A extremely pervasive belief has been that Open Office Architecture promotes interaction, improves productivity, dismantles communication barriers and so on. I have met so many CEOs pointing to open office architecture as evidence of their flat and collaborativeculture. Of course, effectiveness (or not) of open plan offices was never supported by any data – if i have to guess, it was driven by ‘break down barriers by removing actual barriers’ or some similar mantra.
I then read a fascinating study which demonstrated that this well established belief in open office is likely inaccurate. This was study conducted by Ethan S. Bernstein and Stephen Turban from the Harvard Business School. Unfortunately for proponents of open plan office – the evidence points to the other direction! You can read the study here or here are the highlights:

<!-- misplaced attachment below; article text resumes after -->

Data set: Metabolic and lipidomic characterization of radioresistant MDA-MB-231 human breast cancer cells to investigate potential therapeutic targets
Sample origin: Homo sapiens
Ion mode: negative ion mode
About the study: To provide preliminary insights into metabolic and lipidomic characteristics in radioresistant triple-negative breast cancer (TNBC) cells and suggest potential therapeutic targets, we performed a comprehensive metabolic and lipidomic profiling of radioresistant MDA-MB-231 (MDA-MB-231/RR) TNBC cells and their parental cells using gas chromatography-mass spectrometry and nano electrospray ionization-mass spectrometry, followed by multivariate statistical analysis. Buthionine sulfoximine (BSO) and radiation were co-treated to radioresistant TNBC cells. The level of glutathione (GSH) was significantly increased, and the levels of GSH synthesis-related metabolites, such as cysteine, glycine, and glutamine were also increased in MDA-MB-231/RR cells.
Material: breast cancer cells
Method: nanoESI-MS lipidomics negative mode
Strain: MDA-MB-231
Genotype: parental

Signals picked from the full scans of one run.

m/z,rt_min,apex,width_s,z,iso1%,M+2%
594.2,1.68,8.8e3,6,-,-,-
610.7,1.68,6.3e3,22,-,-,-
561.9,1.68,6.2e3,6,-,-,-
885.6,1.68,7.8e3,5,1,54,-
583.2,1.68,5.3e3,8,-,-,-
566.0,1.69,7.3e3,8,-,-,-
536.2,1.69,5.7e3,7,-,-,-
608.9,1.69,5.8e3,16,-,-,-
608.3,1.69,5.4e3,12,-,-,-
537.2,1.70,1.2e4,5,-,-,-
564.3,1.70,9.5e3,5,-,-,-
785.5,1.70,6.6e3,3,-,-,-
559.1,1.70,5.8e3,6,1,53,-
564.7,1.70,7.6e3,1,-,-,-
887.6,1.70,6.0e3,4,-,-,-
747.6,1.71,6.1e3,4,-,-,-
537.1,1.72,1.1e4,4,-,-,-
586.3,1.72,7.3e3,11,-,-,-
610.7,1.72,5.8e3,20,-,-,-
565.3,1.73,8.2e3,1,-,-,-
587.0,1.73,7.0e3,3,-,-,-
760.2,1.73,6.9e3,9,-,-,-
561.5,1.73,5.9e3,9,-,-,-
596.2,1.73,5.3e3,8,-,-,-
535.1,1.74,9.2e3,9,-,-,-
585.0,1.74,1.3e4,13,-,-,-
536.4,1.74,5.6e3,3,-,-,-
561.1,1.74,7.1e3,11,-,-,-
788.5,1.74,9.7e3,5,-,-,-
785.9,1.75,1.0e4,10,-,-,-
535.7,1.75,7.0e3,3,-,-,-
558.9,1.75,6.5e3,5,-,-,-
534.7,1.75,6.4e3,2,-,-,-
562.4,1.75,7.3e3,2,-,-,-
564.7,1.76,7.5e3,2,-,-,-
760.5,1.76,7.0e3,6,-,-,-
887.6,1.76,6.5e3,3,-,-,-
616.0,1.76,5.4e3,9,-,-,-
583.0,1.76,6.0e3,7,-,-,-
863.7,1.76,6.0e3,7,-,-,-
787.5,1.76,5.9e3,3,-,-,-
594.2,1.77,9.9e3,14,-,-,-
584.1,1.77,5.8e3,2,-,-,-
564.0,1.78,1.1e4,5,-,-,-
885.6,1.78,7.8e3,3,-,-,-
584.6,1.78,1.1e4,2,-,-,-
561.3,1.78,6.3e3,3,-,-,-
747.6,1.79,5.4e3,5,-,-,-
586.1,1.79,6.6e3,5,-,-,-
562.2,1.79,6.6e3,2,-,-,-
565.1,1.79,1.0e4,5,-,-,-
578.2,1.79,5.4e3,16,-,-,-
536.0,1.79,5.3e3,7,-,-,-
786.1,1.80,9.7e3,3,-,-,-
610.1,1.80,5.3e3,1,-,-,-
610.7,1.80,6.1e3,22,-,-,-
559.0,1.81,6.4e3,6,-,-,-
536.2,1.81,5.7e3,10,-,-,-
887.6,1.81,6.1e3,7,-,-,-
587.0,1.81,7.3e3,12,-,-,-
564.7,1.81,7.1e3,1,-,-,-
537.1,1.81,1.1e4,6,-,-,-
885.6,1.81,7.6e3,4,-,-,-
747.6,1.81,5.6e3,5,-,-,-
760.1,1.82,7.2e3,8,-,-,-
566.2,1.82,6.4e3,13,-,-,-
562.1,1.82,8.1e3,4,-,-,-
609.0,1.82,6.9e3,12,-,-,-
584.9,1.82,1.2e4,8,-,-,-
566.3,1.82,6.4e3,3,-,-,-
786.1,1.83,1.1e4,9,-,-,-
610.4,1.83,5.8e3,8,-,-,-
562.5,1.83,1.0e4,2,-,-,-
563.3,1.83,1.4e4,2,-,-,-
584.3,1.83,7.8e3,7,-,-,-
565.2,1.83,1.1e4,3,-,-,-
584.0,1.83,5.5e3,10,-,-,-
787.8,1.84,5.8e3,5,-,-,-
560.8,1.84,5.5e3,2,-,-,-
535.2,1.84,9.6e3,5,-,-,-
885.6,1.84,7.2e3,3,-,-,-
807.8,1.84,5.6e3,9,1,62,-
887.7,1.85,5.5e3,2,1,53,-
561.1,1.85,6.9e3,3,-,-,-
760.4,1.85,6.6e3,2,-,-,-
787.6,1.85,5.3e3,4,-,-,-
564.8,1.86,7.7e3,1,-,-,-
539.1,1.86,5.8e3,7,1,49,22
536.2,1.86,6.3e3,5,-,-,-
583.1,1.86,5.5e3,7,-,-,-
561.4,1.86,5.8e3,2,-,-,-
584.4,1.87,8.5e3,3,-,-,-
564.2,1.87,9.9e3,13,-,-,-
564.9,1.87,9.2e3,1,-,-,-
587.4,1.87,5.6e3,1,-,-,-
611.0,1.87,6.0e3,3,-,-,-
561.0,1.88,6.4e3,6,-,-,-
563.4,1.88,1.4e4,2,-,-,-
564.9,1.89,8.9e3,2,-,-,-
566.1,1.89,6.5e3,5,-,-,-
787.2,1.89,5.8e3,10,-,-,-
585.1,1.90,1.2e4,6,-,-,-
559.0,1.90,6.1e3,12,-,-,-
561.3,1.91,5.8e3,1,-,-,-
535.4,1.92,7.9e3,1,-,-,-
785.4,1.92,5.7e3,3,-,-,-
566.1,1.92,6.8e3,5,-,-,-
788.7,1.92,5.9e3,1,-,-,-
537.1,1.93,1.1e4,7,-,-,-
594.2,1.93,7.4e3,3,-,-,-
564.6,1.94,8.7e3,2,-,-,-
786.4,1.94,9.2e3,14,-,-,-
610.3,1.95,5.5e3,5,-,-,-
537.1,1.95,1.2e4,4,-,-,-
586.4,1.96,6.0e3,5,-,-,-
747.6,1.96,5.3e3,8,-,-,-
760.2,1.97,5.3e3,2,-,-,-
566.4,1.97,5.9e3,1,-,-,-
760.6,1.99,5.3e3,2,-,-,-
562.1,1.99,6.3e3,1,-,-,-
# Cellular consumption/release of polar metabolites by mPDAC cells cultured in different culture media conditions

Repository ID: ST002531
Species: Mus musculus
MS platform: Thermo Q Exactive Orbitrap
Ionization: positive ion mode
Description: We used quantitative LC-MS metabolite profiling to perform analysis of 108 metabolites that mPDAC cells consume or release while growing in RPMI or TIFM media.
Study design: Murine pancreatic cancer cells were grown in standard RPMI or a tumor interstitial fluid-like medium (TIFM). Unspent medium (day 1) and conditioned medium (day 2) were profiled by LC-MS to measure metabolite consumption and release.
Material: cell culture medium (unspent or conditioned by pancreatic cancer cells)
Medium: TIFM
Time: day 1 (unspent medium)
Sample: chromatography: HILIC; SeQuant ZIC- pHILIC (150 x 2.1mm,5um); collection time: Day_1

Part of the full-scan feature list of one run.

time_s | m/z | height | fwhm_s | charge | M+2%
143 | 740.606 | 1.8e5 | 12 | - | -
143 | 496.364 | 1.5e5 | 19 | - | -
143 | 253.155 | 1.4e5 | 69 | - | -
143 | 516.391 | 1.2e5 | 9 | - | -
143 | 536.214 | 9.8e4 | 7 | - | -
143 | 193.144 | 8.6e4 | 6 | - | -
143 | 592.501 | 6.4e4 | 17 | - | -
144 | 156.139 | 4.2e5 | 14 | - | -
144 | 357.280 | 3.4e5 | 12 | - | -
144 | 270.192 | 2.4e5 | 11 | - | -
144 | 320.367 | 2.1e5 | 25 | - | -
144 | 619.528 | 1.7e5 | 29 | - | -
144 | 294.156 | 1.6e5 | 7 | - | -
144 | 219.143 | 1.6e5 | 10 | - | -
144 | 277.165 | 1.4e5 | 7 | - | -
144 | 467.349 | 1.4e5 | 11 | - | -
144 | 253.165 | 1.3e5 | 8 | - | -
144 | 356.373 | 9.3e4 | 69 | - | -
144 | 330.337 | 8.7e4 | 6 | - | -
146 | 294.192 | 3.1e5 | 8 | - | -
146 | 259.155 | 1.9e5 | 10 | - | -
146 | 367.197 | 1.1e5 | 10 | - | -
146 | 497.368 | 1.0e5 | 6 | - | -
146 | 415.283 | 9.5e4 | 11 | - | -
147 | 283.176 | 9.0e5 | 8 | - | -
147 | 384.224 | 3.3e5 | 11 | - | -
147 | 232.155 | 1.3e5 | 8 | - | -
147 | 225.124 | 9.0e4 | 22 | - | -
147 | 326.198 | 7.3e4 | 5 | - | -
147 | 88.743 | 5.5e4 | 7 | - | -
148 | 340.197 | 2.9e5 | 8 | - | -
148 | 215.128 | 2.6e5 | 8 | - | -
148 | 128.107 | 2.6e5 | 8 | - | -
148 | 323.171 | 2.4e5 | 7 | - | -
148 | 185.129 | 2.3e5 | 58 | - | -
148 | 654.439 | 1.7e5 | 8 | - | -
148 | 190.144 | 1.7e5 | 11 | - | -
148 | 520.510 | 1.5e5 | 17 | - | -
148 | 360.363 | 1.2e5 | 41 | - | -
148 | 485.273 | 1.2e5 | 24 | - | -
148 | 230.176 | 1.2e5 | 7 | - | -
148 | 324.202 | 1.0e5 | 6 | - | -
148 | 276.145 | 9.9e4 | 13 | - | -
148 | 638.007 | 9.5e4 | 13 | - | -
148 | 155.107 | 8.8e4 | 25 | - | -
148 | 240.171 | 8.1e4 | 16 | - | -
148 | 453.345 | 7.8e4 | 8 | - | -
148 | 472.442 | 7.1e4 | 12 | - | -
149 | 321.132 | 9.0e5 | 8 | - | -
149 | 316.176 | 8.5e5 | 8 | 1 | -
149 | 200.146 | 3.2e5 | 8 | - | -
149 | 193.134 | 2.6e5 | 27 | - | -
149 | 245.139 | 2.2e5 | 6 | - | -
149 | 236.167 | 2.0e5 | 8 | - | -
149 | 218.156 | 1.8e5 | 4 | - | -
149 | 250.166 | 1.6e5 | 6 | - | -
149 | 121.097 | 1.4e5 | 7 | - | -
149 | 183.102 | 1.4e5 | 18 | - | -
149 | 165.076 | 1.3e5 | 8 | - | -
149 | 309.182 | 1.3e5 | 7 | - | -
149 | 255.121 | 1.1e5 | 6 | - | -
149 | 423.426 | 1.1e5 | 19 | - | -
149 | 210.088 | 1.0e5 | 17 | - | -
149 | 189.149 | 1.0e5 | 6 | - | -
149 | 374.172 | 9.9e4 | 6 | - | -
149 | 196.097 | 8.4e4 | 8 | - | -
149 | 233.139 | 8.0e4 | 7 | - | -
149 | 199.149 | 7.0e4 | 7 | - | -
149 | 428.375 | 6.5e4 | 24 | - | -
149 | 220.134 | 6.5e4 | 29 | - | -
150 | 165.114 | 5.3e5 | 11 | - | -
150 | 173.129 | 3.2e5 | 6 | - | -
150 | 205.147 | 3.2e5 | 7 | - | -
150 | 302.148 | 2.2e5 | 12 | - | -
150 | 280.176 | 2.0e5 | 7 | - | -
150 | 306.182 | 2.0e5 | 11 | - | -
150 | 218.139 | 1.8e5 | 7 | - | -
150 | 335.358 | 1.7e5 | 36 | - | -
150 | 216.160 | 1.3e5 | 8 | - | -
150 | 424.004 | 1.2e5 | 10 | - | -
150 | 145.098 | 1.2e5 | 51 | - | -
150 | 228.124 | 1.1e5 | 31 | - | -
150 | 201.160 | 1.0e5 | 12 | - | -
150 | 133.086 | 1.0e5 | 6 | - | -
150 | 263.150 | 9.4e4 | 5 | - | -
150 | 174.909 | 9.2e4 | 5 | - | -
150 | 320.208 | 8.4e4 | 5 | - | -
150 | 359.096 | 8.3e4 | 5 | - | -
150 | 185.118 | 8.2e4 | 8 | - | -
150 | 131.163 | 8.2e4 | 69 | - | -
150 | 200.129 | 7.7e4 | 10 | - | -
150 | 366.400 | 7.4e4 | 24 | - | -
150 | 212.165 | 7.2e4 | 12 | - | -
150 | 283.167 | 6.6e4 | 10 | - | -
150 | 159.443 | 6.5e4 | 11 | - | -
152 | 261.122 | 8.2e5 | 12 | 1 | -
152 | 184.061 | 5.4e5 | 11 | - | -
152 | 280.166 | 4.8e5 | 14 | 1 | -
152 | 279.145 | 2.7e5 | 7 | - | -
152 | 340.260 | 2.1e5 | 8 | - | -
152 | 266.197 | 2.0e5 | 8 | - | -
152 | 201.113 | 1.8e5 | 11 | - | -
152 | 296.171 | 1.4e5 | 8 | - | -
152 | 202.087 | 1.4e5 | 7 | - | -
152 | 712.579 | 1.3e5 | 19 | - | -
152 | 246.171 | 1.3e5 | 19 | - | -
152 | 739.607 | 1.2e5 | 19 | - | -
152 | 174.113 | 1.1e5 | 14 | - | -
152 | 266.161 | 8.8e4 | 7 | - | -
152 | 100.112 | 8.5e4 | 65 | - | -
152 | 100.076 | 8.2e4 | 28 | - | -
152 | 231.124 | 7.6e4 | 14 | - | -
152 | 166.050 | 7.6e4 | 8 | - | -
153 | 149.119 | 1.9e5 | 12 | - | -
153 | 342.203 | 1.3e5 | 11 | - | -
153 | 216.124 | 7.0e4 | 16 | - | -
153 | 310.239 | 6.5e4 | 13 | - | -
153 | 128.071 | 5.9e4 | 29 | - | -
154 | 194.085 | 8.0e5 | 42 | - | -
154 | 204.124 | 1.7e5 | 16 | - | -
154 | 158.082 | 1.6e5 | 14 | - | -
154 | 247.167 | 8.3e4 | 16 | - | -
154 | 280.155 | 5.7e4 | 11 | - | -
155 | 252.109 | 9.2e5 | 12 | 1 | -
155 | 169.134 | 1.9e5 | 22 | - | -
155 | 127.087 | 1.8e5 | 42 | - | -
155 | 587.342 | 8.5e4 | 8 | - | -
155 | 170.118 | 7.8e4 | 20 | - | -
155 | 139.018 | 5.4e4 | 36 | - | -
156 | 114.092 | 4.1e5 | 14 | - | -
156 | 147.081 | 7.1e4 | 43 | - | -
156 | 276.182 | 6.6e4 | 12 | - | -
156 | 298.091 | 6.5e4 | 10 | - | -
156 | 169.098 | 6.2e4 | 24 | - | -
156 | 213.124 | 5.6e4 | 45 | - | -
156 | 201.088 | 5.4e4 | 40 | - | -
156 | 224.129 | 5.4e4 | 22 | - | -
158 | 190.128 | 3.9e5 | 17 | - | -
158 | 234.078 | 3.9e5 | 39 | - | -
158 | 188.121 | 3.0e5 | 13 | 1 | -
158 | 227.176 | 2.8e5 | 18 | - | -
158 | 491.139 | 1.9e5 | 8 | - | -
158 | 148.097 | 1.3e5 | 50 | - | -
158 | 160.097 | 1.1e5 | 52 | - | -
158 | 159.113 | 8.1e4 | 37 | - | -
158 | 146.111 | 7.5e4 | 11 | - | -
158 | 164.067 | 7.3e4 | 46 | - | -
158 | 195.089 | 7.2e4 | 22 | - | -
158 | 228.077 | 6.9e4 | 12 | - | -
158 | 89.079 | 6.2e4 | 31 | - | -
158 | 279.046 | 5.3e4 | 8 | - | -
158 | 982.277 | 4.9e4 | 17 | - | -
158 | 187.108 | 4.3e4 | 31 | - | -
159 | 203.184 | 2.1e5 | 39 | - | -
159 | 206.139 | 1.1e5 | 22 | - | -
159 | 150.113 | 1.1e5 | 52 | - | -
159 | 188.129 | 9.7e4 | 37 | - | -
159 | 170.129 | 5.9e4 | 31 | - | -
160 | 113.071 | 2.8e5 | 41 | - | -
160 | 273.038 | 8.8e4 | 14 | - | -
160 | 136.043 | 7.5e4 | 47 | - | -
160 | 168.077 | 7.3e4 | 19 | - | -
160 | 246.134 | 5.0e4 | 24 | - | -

- The research question was “Does removing spatial boundaries at work to create open, unbounded offices increase interaction”
- After moving to an open plan office, face to face interactions reduced significantly, in some cases by up to 70%!
- Open architecture actually leads to an increased desire to maintain privacy, sometimes by using methods like wearing headphones or after observing a colleague’s presence at desk and then sending them an email or IM.
- Consistent with reduction in face to face interactions, rate email and IM messaging increased by 20%-50%
- Research evidence indicates that open offices are overstimulating and decrease productivity.
- Continuous social influences (i.e. having an open office) reduces effectiveness of complex problem solving meetings. Intermediate social influences were found to be most effective.
- While open offices drive people from face to face to email interactions it doesn’t also work the other way around (also known as ‘Defeating the purpose of open plan office‘).
The authors are of course careful to emphasize that face to face collaboration is much more complex and influenced by any other factors. However, the fact remains that open office architecture is definitely not the answer.